Sri Lanka sprung a surprise by defeating Pakistan 2-0 in the Test series in the UAE, but their loss in the first ODI in Dubai highlighted their struggles in the format. They have lost 17 of 22 ODIs this year and won just four, which is a win-loss ratio of 0.235. None of the top Test nations have had such a poor record, in terms of win-loss ratio, in any calendar year in which they have played 20 or more ODIs.
The previous worst win-loss ratio was West Indies’ 0.266 (won 4, lost 15) in 2009. For Sri Lanka, the worst before this was in 1999, when they won 12 and lost 20. In 2017, Sri Lanka have lost a series against Zimbabwe, and suffered 5-0 drubbings against South Africa and India, only managing a drawn home series against Bangladesh.
Much of Sri Lanka’s troubles in ODIs are down to poor bowling. Opposition teams have scored 47.31 runs per wicket against Sri Lanka this year, which is the worst average for any team that has played 20 or more ODIs in a year. The next three places in this table are occupied by Bangladesh and Zimbabwe. Sri Lanka’s previous worst bowling average in a calendar year was 36.56 in 2015.
Sri Lanka have conceded eight totals of 300 or more and two others in the 290s this year. No other team has conceded as many 300-plus totals; the next highest on the list are India and England with six each.
Batsmen offer respite
Sri Lanka’s batsmen have done relatively better. They have helped put up six 300-plus totals, third only to England (10) and India (8). They have also starred in a couple of big wins: among their four victories this year, two came in 300-plus chases. They first stunned India in the Champions Trophy at The Oval, chasing down 322 for the loss of just three wickets, and then chased down 311 against Zimbabwe in Hambantota. Apart from those two successful chases, they also came relatively close to South Africa’s 367 in Cape Town in February, eventually falling short by 40 runs. In fact, Sri Lanka have 3-7 win-loss record in chases, compared to 1-10 when batting first, which also suggests that the bowling has been their weaker suit.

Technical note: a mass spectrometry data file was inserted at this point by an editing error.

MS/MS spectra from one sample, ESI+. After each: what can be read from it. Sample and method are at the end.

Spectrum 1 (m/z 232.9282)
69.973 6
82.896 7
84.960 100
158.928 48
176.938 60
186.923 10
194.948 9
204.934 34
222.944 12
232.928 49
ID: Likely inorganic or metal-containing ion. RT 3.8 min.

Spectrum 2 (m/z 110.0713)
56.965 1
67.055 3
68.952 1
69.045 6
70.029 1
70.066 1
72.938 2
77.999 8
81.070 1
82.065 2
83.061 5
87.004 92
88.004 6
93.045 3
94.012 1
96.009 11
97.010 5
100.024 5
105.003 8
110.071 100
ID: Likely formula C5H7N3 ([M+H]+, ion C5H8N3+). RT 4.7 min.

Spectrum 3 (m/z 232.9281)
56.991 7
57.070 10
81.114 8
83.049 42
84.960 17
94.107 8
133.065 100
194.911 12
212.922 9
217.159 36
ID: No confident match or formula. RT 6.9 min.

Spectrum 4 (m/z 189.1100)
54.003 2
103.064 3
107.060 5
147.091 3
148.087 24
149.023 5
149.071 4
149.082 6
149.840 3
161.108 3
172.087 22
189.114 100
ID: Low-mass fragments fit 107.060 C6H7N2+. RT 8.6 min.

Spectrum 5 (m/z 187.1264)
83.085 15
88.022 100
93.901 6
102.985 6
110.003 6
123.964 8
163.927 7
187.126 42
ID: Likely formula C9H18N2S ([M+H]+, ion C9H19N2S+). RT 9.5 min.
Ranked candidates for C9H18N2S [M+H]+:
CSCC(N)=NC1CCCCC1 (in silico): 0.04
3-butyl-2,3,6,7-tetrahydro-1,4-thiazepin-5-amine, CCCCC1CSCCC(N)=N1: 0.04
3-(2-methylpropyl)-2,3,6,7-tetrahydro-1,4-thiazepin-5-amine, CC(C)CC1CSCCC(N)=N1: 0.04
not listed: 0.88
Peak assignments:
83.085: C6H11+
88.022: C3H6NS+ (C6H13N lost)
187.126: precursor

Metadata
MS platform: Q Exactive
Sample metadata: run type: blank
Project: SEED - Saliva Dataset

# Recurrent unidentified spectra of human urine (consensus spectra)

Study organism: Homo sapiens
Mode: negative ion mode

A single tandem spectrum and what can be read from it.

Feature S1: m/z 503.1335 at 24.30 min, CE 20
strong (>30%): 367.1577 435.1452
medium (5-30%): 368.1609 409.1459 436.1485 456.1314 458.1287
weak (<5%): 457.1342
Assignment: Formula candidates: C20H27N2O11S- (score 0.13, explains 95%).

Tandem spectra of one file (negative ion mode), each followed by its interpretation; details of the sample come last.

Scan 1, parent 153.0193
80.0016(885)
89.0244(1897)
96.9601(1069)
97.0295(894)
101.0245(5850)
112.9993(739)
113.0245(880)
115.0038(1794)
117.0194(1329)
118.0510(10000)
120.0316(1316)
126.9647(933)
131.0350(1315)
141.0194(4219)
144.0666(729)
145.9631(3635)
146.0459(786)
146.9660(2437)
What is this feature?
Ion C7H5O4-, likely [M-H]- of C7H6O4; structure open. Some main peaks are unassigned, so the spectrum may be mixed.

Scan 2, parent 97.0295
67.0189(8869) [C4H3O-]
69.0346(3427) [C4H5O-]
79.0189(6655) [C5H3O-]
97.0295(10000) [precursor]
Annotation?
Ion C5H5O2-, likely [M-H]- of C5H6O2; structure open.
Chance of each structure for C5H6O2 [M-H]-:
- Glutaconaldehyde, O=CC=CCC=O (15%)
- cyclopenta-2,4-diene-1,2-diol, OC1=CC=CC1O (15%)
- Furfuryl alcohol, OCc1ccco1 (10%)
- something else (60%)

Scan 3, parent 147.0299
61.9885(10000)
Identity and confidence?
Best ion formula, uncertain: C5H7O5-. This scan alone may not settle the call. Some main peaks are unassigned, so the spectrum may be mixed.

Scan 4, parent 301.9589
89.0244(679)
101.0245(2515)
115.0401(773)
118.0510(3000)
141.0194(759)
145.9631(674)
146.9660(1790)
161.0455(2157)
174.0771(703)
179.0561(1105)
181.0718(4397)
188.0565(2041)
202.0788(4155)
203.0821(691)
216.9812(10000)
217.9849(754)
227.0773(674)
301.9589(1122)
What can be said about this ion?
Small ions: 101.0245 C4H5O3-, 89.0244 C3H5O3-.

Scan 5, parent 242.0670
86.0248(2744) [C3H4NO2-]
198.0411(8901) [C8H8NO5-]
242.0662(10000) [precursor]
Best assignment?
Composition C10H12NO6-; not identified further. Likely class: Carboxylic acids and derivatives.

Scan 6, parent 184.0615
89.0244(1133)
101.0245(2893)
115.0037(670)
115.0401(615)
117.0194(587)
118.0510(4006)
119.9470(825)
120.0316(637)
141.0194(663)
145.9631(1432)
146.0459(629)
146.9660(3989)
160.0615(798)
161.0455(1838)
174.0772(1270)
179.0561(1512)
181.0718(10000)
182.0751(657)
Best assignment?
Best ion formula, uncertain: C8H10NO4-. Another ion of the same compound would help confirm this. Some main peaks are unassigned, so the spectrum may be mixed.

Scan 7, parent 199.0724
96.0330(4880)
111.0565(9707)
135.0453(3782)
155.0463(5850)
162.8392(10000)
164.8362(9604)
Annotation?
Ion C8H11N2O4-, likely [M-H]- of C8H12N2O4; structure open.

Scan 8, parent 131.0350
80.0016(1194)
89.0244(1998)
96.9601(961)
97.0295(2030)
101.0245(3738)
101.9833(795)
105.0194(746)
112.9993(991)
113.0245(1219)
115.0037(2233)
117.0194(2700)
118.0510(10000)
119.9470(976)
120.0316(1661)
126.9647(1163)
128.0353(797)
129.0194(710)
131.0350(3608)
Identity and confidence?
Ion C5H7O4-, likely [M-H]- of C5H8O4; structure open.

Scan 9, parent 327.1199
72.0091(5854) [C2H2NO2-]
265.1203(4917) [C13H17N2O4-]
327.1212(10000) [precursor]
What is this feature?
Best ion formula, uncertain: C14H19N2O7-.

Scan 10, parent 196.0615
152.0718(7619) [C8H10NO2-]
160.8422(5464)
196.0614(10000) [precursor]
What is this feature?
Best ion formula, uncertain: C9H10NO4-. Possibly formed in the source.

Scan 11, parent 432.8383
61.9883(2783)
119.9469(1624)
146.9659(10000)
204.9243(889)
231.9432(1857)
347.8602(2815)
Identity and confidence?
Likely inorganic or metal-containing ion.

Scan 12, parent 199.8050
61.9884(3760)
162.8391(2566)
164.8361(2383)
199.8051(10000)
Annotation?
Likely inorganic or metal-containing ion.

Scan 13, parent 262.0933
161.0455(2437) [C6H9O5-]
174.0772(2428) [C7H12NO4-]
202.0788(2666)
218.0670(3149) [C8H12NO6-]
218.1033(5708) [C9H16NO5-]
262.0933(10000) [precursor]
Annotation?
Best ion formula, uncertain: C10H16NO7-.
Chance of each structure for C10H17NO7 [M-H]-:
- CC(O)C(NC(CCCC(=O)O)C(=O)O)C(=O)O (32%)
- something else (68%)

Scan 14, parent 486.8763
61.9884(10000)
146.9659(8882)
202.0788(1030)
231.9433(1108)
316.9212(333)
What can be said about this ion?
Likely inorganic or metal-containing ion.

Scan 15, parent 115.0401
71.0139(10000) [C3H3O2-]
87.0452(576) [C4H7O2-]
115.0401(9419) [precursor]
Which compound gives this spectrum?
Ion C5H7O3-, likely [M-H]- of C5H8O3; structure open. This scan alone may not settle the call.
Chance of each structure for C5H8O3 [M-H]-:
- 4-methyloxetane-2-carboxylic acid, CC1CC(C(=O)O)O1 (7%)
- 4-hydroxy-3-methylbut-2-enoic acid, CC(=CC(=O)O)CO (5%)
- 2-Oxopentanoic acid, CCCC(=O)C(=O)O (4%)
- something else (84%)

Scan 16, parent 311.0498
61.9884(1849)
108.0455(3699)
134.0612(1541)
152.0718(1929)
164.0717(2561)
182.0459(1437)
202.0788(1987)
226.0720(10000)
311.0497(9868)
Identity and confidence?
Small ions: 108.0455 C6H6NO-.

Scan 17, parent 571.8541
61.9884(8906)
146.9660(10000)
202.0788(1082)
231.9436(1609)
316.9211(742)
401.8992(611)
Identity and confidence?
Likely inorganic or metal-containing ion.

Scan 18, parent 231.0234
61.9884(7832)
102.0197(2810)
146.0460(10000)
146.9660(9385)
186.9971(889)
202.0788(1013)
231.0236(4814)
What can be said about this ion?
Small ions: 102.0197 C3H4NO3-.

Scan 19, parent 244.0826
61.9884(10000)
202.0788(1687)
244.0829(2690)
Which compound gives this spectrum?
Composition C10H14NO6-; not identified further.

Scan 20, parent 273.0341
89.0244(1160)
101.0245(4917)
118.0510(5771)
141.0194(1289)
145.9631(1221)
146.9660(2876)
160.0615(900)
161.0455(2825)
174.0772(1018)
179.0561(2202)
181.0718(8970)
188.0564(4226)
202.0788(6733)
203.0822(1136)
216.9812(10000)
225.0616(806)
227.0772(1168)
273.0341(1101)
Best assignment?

Three of Sri Lank’s six 300-plus scores came when batting first, but they lost all matches, including two home games against Zimbabwe. Before this year, a 300-plus target had never been successfully chased in Sri Lanka, but Zimbabwe managed it in Galle, and also overhauled a revised target of 219 in 31 overs after Sri Lanka scored 300 in Hambantota. Those chases are another damning indictment of Sri Lanka’s bowlers this year. Their premier bowler Lasith Malinga, who made a comeback in the Champions Trophy, has averaged 62.30 picking 10 wickets in 13 games – the third-worst average among 20 bowlers who delivered 100-plus overs in ODIs this year. Apart from Akila Dananjaya, who is their highest wicket-taker (15 scalps at 24.53 ), none of the others average under 25.
Overall, their batting average of 29.89 isn’t great: only West Indies and Zimbabwe have done worse, among the top-10 teams. But their bowling average is 1.58 times worse than their batting average. The difference between runs per wicket scored and conceded is a staggering 17.42, which is the second-highest for any team playing 20 or more ODIs in a year.
In terms of run rates, Sri Lanka have scored at 5.23 an over but conceded 6.07, a difference of 0.84 runs per over. The difference in their batting and bowling run rates is also the worst among all teams in a year playing 20-plus ODIs, excluding Bangladesh and Zimbabwe. They are the only team to concede runs at over six an over this year and their scoring rate is better only than West Indies among top-10 sides.
Sri Lanka’s performance in the first ODI against Pakistan in Dubai wasn’t unlike the rest of their year: they conceded 48.66 runs per wicket and scored only 26.12. That led to their eighth straight ODI defeat, which equals their longest losing streak: they had lost eight in a row between October 1998 and January 1999 as well. Their current sequence began with defeats in the last two ODIs to Zimbabwe, and then came the 5-0 drubbing against India.
They have seven more ODIs to play before the year ends – four in this series and three against India in December. Given that Pakistan have lost three of their last four ODI series in the UAE while India have won eight of their last nine at home, the next four games might be the best opportunities for Sri Lanka to improve their ODI record for the year. For that, though, the whole team, especially their bowlers, will need to significantly improve their numbers.